Thursday, January 12, 2012

Frazetta: Tarzan And The Antmen




Tarzan And The Ant Men was produced as a spec piece to show publishers what Frazetta was capable of. Vern Coriell, one of the founders of fandom and one of the early passionate enthusiasts of all things Burroughs, first published it as the back cover of the great BURROUGHS BIBLIOPHILES #29 fanzine. It was originally drawn as a watercolor. It ultimately ended-up in the collection of Robert R Barrett, another early fan of Frazetta and passionate collector of all things Tarzan and Burroughs related.

Frank wanted to get the Warren magazine oil from CREEPY #9 back, which he had previously sold to Bob. He offered a deal whereby Frank would get the oil back and, in return, repaint the Ant Men in oil and toss-in another Frazetta Burroughs illustration. Bob agreed. The result is what I think is Frank's first repaint. I have reproduced both versions. I have also included the original sketchsheet. Notice how Frank is playing with the figure of Tarzan to get that heroic walking gesture just right. I think the repainted version is better, but I do enjoy some of the color blendings in the original watercolor. I also like the "eyes open" face of Tarzan. This is the first time that a decent image of the watercolor has been seen. The fanzine version is simply too dark and muddy. It gives no insight into the obvious qualities of the original. However, for its time, we were all glad to see it. BURROUGHS BULLETIN#29 is still the greatest of all the FF fanzines/bootlegs.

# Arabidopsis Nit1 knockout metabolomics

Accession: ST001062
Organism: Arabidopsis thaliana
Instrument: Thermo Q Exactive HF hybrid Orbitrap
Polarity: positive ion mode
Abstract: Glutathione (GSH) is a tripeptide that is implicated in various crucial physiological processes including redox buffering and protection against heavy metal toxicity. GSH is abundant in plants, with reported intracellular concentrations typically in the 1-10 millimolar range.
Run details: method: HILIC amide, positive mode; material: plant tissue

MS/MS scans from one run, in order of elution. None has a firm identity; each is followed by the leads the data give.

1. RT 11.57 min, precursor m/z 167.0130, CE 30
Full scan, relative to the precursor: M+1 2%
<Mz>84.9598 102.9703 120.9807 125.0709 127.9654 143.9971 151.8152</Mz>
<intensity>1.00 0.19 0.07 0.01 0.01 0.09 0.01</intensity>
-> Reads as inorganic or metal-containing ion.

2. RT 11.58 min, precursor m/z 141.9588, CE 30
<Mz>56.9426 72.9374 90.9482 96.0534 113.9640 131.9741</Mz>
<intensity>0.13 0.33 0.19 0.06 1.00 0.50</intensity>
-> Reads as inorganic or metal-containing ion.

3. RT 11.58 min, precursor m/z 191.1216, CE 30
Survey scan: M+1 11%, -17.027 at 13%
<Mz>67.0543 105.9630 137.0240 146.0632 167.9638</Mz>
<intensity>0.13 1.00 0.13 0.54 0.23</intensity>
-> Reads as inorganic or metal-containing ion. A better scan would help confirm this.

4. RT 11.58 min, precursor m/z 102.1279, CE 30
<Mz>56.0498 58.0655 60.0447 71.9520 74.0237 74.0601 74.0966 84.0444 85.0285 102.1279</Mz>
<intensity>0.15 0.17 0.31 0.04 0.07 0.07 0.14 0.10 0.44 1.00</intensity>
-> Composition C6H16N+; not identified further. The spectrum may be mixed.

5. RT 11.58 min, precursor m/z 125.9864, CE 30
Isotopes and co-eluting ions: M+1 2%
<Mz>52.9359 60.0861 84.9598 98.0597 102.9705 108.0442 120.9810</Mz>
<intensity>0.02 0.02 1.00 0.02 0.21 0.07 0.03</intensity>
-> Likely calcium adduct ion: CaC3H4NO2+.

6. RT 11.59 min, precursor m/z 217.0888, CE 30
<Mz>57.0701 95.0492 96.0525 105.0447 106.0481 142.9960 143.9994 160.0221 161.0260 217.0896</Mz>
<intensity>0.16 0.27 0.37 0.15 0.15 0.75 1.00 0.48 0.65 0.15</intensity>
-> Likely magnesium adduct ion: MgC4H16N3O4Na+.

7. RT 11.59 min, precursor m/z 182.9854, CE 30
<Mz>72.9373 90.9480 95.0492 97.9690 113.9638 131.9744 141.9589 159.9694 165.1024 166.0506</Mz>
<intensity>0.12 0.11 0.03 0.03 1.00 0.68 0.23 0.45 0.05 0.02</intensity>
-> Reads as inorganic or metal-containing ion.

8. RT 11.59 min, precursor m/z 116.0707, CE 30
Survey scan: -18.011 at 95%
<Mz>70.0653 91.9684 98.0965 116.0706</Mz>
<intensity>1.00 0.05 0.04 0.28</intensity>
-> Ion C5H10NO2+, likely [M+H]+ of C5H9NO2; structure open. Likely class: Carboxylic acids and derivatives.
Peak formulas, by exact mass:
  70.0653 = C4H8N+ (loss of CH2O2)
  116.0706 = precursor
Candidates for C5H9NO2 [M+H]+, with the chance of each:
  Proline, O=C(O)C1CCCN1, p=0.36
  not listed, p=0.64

Vern Coriell told me he preferred the earlier version because the repaint was stiff and featured a standardized washboard stomach that wasn't as inventive.I told him that I disagreed, but I certainly thought his points had some validity. The second version is simply more 3-dimensional; it has more of that Frazetta "presence" I wrote about earlier. The body creates a visual impact. Tarzan is seeminly striding into your living room. It has energy. It's an interesting comparison to ponder. The question of Frazetta repaints is a heated one. Everyone has their opinions.

What do you think?

(c) 2012 Doc Dave Winiewicz

11 comments:

  1. Frazetta used oil paint over a watercolor? That is pretty unorthodox. I agree that this repaint is an improvement however.

    Dave, has it ever come up in your conversations with Frank about his tendency to bury or hide feet in his art? Clearly he can paint and draw feet superbly, so what is up with that? It has become practically a Frazetta cliché!